Awareness days: why they make PR sense
Dyslexia Awareness Week sees many of the dyslexia organisations in the UK, and also some internationally, working together in the same time period to raise awareness of what dyslexia is and how it affects people. Nicola Amoroso, marketing and communications manager at Dyslexia Action, explains how it works.
Awareness events can be important instigators of conversations about topics that some people would otherwise find difficult to – or may not think to – discuss.
Dyslexia Awareness Week
Dyslexia Awareness Week has been a very positive experience for Dyslexia Action in recent years. By putting real stories of real people in the public eye, it helps to create greater understanding of the difficulties associated with dyslexia, and to increase empathy towards those who have it.
Awareness days or weeks provide relevant media with an opportunity to cover a particular cause they might not usually give attention to. To take advantage of this, it is important to have briefed spokespeople about the key messages you want to communicate and prepared case studies ahead of time so you can act fast when the time comes.
It’s possible to create much more noise around an awareness day or week if you join forces with other like-minded charities that share the same passions and beliefs. Each organisation can work to its particular strengths, which when combined will create much more impact than if you were to work alone. This can be particularly beneficial if another charity has a relationship with a section of the media that you do not.
An important factor in the success of an awareness campaign is participation. Dyslexia Action works with employers, educational establishments, parents and individuals affected by dyslexia, and we encourage all these groups to get involved during Dyslexia Awareness Week. This means we need to focus our media activity on those media outlets that are relevant to this audience. It is also important to make it as easy as possible for people to participate, so we offer suggestions as to what they might like to do. For example, last year we provided schools with information on how to teach a dyslexia-friendly lesson.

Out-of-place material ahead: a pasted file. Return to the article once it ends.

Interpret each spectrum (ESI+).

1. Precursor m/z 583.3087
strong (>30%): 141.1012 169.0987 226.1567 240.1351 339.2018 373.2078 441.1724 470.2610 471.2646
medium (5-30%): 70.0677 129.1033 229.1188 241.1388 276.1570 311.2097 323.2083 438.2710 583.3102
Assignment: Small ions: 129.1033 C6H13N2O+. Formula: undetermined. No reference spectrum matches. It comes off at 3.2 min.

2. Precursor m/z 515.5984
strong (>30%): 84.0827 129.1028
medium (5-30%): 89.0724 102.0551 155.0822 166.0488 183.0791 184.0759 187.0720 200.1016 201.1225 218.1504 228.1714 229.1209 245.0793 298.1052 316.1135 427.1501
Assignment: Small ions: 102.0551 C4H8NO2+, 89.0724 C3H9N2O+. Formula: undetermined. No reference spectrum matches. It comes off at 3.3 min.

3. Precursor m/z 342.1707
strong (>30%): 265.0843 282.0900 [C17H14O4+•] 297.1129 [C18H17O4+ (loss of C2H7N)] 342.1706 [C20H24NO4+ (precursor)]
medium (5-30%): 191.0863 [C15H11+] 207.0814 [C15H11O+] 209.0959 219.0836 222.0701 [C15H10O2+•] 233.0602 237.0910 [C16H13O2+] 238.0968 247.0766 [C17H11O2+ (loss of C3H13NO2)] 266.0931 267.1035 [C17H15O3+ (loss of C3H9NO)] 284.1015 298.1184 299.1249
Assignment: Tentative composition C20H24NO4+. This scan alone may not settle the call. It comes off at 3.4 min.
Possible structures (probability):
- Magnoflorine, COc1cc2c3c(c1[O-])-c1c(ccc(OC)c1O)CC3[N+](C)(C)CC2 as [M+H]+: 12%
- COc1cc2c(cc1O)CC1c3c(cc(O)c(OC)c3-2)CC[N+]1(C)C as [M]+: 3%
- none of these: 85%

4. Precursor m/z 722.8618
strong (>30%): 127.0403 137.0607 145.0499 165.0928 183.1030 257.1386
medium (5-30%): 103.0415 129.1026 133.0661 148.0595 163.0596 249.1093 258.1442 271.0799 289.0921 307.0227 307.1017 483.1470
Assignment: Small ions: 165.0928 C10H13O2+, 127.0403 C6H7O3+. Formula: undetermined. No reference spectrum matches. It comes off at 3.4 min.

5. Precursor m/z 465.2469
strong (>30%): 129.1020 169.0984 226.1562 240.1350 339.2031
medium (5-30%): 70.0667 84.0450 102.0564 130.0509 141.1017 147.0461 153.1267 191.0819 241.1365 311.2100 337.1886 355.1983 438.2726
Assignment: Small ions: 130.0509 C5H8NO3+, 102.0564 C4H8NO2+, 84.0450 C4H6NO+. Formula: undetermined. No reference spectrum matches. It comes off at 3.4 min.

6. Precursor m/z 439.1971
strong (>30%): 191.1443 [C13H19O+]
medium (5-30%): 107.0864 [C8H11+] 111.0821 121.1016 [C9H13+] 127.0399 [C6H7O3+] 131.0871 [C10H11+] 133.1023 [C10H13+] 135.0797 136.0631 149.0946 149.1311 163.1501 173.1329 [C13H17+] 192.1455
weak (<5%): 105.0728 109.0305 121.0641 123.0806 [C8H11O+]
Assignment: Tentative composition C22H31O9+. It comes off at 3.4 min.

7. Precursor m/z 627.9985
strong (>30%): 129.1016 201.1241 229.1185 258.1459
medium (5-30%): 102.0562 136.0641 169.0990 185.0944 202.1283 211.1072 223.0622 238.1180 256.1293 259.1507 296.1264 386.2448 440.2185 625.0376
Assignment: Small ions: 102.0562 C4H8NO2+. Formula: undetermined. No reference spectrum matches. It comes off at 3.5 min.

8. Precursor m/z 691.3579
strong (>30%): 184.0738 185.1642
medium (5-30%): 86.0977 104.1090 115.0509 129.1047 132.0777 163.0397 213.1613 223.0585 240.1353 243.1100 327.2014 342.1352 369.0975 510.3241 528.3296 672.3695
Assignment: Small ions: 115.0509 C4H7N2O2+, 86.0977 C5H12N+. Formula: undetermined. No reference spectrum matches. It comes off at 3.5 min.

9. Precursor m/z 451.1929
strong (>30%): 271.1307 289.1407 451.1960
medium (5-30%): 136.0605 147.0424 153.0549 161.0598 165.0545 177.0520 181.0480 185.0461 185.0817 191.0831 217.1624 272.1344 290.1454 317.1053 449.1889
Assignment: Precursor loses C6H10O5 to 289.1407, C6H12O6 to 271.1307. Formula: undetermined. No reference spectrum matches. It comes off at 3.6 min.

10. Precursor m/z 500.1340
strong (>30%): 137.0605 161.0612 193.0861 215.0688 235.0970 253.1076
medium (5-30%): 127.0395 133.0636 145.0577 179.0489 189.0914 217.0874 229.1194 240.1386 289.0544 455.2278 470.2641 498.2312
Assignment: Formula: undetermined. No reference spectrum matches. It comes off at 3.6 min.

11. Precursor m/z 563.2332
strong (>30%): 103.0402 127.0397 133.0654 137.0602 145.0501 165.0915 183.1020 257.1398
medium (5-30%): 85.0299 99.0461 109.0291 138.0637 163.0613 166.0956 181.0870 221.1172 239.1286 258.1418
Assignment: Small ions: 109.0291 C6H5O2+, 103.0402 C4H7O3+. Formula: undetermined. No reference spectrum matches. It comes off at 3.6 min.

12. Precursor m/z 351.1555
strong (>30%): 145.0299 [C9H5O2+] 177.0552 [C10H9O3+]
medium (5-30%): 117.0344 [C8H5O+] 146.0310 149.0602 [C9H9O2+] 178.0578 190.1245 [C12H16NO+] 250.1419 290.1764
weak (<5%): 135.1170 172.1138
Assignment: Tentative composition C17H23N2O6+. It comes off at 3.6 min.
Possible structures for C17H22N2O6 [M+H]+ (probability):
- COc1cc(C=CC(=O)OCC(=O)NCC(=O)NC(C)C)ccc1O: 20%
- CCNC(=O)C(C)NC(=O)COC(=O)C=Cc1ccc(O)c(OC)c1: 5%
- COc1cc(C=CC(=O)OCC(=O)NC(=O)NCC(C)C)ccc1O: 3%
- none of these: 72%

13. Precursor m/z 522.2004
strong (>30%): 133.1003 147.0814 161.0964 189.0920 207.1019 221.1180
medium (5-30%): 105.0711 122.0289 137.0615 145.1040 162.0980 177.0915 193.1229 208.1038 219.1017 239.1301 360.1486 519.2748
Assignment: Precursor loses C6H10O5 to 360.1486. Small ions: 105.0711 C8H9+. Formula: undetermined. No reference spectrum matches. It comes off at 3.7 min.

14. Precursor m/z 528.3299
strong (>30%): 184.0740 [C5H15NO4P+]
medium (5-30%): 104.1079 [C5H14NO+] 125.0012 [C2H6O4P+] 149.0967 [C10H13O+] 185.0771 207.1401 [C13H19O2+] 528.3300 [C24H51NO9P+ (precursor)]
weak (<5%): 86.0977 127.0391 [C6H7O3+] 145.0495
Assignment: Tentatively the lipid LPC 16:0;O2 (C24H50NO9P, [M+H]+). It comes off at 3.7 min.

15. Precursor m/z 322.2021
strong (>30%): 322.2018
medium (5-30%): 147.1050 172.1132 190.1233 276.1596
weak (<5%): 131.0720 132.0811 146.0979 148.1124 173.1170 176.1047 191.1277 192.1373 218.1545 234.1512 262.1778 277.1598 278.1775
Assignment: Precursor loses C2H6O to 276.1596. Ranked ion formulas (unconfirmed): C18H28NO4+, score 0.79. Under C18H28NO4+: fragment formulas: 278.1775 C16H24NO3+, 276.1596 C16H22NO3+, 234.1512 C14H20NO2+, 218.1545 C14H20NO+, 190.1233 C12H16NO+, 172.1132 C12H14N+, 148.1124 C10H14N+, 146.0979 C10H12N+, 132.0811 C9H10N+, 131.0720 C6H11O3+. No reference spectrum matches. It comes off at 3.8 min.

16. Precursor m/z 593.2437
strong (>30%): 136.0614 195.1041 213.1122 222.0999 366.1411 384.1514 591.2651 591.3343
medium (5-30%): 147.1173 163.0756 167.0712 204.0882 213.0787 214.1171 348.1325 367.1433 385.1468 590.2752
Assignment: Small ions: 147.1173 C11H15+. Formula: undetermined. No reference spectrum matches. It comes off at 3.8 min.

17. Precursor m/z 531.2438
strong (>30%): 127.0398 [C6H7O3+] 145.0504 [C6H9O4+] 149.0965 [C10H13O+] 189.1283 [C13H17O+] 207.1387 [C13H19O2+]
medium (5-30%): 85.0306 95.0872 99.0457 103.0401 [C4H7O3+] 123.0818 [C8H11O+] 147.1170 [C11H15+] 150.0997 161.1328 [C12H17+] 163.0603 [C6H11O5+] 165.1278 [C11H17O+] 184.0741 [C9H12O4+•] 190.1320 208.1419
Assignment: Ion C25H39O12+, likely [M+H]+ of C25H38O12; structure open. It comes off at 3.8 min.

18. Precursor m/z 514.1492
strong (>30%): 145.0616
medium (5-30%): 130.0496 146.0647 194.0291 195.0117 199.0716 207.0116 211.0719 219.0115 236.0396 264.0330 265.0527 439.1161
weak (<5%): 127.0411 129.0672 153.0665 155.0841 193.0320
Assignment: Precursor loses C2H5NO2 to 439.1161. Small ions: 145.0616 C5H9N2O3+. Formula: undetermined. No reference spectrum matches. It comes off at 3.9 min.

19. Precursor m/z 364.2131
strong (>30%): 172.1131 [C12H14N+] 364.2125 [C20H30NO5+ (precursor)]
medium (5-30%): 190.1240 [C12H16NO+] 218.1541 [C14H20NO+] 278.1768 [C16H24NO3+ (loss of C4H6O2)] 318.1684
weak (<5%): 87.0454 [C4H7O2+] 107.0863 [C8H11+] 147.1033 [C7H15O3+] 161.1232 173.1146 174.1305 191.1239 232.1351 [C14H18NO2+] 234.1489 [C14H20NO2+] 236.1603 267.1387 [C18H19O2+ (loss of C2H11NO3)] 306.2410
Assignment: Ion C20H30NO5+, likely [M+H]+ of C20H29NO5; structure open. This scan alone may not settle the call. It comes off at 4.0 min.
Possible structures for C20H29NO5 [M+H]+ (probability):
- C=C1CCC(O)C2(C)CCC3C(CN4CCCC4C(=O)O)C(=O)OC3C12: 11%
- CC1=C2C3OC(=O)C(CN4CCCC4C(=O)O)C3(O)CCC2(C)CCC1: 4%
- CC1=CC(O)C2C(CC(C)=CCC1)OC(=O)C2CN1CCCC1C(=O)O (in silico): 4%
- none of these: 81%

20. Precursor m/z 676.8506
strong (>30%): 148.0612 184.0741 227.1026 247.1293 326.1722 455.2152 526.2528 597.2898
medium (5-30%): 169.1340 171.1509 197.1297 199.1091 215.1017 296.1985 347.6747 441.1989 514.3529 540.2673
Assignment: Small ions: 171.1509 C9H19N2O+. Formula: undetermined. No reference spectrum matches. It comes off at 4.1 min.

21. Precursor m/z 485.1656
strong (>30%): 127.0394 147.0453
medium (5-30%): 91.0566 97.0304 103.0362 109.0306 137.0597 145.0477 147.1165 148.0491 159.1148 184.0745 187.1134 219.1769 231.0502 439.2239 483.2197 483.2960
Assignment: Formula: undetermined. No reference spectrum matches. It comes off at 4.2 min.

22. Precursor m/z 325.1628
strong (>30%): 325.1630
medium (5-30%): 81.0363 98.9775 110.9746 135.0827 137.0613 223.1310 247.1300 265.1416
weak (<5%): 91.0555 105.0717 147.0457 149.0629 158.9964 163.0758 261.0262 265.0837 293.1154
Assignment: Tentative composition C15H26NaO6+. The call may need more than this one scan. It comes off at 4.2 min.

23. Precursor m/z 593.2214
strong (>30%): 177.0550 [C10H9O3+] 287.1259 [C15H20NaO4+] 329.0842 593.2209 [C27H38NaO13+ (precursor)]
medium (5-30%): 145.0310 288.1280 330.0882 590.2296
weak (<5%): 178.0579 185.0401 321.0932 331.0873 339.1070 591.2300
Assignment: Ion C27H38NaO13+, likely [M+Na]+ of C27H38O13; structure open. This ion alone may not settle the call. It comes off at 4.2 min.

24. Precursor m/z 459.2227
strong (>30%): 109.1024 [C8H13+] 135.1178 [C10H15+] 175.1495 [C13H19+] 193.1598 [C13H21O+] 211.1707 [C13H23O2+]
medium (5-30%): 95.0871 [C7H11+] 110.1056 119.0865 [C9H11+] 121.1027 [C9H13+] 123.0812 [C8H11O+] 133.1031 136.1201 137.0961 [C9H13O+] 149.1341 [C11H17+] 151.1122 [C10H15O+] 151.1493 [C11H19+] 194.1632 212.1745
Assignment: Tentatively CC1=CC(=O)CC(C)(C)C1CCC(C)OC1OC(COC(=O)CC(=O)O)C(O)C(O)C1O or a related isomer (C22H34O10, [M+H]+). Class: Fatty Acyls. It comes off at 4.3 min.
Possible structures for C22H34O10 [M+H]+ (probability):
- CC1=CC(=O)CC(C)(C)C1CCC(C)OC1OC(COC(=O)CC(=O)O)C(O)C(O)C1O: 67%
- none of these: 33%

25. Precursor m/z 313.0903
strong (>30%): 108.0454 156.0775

Awareness Week dos and don’ts
- Invite a local journalist to shadow a volunteer for the day so they can write about the experiences.
- Plan ahead and co-ordinate stories – if the awareness event is spanning several days, plan content with a different focus for each day.
- Give the awareness day/week a theme to keep ideas fresh. For example, the theme for Dyslexia Awareness Week 2015 was “Making Sense of Dyslexia” while for 2014 it was “Dyslexia Matters…”.
- Confuse your audience – decide your key messages and stick to them.
- Overstretch resources – less good content and coverage is better than lots of poor quality content.
- Send a representative in to a situation that they are not confident in – live TV/radio can be daunting for some!
- Waste resources – consider what you are likely to achieve and the benefits it will bring and plan accordingly.
This article is an extract from Effective media relations for charities: what journalists want and how to deliver it by Becky Slack. Find out more about the book here.